Every year, millions of cases of vaginitis (vaginal inflammation) affect women of all ages, but they are especially susceptible during the reproductive years. Fluctuating hormonal levels, bacteria, and sexual activities are just a few of the most common reasons women experience vaginal discomfort. The three most common forms of vaginitis are yeast infections, bacterial vaginosis (BV), and trichomoniasis. Symptoms for all three can include some form of vaginal discharge, itching, and irritation, so it is important to understand how they are different and require specialized treatment.
Knowing your body well and understanding the symptoms, causes, risk factors and treatment options will help you decide upon a course of action that is right for you.
Vaginal yeast infections, or vulvovaginal candidiasis, are very common in women. In fact, 3 out of 4 women will experience a yeast infection in their lifetime. A vaginal yeast infection occurs when Candida, a fungus (yeast) normally found in areas like the mouth, digestive tract and vagina, begins to multiply and invade the vaginal tissue. Normally, Candida functions alongside other microorganisms in a delicate balance. When the balance is disrupted, an overgrowth of Candida can lead to a yeast infection.
Not all women will experience noticeable symptoms of a yeast infection. If the infection is mild, the symptoms might also be very subtle. Knowing what’s normal for you will help you be aware of any changes in your vaginal health. If you are experiencing any of these symptoms for the first time, consult your healthcare professional for confirmation.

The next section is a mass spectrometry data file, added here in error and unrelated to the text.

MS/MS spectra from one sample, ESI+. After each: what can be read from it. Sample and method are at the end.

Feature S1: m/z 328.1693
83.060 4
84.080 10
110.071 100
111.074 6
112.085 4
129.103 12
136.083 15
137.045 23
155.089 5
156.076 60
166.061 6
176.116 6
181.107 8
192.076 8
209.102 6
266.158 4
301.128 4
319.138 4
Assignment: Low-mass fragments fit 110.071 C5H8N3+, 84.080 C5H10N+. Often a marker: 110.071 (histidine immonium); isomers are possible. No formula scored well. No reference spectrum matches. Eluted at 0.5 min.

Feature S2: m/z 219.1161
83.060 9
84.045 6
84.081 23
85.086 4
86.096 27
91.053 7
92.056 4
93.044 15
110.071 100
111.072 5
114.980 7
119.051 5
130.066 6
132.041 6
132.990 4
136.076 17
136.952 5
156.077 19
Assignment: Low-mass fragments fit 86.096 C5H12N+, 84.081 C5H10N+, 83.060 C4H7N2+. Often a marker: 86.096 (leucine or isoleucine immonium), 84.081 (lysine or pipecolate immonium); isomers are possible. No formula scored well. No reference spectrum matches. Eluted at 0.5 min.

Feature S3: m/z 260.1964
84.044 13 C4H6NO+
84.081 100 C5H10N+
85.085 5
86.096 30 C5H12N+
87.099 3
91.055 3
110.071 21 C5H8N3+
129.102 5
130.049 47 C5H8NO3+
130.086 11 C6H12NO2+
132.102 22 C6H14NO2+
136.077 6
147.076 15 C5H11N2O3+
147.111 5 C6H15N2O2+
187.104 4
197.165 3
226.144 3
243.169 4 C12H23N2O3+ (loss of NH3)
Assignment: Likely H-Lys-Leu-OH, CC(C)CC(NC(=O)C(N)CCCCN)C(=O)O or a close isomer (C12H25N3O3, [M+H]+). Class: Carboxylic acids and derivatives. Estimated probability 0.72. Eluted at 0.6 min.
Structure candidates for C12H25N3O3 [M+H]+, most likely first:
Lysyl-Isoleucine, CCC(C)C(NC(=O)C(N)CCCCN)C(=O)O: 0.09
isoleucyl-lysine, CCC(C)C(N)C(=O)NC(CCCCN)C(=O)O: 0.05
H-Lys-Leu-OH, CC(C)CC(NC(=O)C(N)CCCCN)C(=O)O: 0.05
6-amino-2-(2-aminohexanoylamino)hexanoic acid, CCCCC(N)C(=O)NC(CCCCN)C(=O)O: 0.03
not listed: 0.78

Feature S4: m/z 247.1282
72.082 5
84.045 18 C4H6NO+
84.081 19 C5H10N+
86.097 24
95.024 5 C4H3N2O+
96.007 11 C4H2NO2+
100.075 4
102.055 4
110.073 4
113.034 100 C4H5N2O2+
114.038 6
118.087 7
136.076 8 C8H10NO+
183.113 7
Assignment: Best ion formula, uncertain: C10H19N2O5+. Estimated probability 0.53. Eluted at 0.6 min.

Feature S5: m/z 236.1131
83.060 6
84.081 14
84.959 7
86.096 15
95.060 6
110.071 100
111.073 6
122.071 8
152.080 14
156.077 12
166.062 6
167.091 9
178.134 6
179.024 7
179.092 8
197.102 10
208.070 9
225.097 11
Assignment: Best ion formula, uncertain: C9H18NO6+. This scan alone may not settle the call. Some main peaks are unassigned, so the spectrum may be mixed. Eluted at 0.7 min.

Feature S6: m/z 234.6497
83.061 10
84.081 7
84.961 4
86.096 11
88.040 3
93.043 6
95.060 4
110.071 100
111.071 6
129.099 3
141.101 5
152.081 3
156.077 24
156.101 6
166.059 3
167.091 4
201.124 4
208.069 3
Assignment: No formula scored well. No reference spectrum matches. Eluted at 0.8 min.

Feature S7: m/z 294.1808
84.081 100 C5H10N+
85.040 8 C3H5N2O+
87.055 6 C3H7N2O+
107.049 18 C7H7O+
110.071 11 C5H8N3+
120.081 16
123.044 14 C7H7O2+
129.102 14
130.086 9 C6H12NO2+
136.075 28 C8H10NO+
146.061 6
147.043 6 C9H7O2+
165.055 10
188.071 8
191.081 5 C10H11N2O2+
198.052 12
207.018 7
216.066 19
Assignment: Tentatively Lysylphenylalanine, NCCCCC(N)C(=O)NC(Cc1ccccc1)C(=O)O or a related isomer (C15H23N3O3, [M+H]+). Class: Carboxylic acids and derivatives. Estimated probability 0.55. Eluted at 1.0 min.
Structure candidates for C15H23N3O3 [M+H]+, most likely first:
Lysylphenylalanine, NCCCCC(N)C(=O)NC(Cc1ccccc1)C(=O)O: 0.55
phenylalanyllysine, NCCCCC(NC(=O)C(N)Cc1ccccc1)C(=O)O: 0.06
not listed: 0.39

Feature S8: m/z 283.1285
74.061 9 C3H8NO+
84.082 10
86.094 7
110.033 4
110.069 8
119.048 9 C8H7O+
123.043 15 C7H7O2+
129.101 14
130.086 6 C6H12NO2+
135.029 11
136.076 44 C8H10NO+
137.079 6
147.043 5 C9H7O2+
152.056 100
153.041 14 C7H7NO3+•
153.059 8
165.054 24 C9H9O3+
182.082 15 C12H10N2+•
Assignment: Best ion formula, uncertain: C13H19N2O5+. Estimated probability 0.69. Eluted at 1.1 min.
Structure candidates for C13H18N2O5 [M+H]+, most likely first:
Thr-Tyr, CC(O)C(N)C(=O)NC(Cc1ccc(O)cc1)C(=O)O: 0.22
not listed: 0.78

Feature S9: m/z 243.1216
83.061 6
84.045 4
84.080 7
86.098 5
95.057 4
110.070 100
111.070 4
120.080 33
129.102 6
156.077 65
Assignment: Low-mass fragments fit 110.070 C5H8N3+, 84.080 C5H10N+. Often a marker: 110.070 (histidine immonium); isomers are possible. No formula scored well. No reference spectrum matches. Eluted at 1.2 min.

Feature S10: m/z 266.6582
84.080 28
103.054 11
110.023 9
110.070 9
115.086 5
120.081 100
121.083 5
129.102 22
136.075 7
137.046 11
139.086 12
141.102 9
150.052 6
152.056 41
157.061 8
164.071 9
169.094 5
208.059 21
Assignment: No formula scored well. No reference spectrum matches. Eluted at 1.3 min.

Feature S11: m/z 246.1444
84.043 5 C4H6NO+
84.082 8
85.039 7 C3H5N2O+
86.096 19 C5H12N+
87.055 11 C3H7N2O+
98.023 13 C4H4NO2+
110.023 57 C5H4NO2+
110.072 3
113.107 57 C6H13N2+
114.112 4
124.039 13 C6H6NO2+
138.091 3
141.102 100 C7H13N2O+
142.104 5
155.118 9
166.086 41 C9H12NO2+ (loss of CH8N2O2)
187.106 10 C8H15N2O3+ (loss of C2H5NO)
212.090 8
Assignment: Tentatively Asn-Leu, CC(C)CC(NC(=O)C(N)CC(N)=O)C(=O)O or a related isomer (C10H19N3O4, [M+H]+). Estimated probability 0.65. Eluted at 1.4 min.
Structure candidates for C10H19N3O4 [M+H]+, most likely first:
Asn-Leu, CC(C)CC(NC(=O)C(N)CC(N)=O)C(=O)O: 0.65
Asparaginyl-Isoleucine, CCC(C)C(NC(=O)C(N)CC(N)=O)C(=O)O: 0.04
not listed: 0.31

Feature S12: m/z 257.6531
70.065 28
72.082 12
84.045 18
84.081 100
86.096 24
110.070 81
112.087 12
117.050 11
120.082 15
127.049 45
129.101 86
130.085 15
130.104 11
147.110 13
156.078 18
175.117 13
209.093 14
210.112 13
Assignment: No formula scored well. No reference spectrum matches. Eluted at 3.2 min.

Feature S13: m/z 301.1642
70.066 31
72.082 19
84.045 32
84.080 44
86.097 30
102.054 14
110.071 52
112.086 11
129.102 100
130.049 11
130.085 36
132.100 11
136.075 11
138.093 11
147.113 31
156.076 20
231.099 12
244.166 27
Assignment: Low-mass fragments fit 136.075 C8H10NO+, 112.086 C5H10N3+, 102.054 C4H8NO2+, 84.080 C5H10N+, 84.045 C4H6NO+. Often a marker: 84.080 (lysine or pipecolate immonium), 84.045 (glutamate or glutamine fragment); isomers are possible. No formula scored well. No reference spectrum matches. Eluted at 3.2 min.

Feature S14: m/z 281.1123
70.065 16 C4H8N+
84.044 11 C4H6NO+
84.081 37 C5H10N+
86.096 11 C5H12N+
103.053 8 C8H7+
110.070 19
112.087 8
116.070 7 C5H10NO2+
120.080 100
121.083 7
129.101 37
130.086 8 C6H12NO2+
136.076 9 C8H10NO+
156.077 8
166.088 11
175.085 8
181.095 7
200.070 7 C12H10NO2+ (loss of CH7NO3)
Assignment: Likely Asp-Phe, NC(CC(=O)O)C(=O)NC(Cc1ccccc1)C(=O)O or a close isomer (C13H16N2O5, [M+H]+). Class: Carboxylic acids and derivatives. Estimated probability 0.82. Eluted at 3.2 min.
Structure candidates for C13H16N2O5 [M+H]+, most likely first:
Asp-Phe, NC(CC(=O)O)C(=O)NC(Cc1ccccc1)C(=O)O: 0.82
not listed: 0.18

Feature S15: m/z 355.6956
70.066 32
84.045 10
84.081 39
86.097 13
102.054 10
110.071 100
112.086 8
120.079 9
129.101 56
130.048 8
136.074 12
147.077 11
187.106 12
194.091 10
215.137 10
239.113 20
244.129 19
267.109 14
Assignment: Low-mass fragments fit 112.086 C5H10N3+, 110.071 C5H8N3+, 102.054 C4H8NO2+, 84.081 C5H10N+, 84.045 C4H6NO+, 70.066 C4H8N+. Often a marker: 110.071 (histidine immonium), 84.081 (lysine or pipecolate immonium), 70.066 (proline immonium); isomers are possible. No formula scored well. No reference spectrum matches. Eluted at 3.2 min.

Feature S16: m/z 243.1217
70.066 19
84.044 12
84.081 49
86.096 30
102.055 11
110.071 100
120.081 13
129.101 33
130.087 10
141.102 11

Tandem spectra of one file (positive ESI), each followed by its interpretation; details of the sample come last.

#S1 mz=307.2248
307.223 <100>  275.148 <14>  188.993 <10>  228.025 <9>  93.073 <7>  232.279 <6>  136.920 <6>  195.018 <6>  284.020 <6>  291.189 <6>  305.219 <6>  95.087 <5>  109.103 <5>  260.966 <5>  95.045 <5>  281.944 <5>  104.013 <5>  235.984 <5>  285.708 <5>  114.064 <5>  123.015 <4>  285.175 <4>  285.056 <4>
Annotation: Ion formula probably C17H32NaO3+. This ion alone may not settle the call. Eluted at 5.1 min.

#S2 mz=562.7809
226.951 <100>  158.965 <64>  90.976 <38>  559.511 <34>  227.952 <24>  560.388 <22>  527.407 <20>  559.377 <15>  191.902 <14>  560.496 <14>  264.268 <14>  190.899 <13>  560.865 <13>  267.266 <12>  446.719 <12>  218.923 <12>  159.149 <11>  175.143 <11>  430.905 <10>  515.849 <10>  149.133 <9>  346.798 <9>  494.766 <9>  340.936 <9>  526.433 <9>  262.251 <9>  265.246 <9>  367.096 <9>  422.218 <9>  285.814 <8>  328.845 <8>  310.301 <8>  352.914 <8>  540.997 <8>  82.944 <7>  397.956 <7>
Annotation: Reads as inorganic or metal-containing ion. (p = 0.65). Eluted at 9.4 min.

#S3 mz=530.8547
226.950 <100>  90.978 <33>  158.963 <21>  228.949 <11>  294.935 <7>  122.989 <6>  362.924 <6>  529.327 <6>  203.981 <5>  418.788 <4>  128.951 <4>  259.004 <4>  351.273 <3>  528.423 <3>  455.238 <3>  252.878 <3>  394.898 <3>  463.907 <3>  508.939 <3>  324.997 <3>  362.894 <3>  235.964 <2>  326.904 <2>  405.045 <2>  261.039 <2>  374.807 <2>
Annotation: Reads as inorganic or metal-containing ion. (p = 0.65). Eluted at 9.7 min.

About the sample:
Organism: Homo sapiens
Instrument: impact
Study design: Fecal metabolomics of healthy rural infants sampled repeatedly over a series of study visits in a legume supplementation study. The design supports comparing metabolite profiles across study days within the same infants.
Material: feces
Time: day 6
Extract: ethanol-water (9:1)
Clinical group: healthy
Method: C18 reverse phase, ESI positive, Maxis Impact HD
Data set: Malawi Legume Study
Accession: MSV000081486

Most women have one or more of the following symptoms:
- Vaginal itching
- Vaginal discharge that may be thick, white, and lumpy like cottage cheese
- Burning, soreness, or pain
- Pain when urinating or having sex
- Vulvar inflammation (redness, swelling, rash)
If you experience any of the symptoms below, ask a healthcare professional before using MONISTAT®, as they could be signs of another type of infection.
- Rash or hives
- Lower abdominal, back or shoulder pain
- Nausea or vomiting
- Foul-smelling or greenish/grayish vaginal discharge
- Missed periods
- Frequent urination, an urgent need to urinate to difficulty passing urine
Many variables can change the balance of yeast organisms normally present in the vagina. Too many yeast organisms can trigger a yeast infection. Infections occur either when the balance in the vagina has shifted, usually when the ‘good bacteria’ has been affected, or when there’s too much ‘food’ for the yeast, such as hormones or moisture.
Too much food for yeast to grow...
- Pregnancy: Increased levels of estrogen during pregnancy make women more susceptible to yeast infections. The CDC recommends treatment with a 7-day topical azole, like MONISTAT® 7, but never treat without consulting your healthcare professional first.
- Menstruation: Changes in hormone levels during a normal menstrual cycle can affect vaginal health and result in occasional or recurrent yeast infections.
- Increased estrogen levels: Women who are taking birth control pills that have a high-dose of estrogen as well as those on estrogen hormone therapy are more susceptible to developing a yeast infection.
- Diabetes: Whether controlled or uncontrolled, diabetes puts women at higher risk for developing a yeast infection. The CDC recommends treatment with a 7-day topical azole, like MONISTAT® 7, but never treat without consulting your healthcare professional first.
Not enough bacteria to keep yeast in check...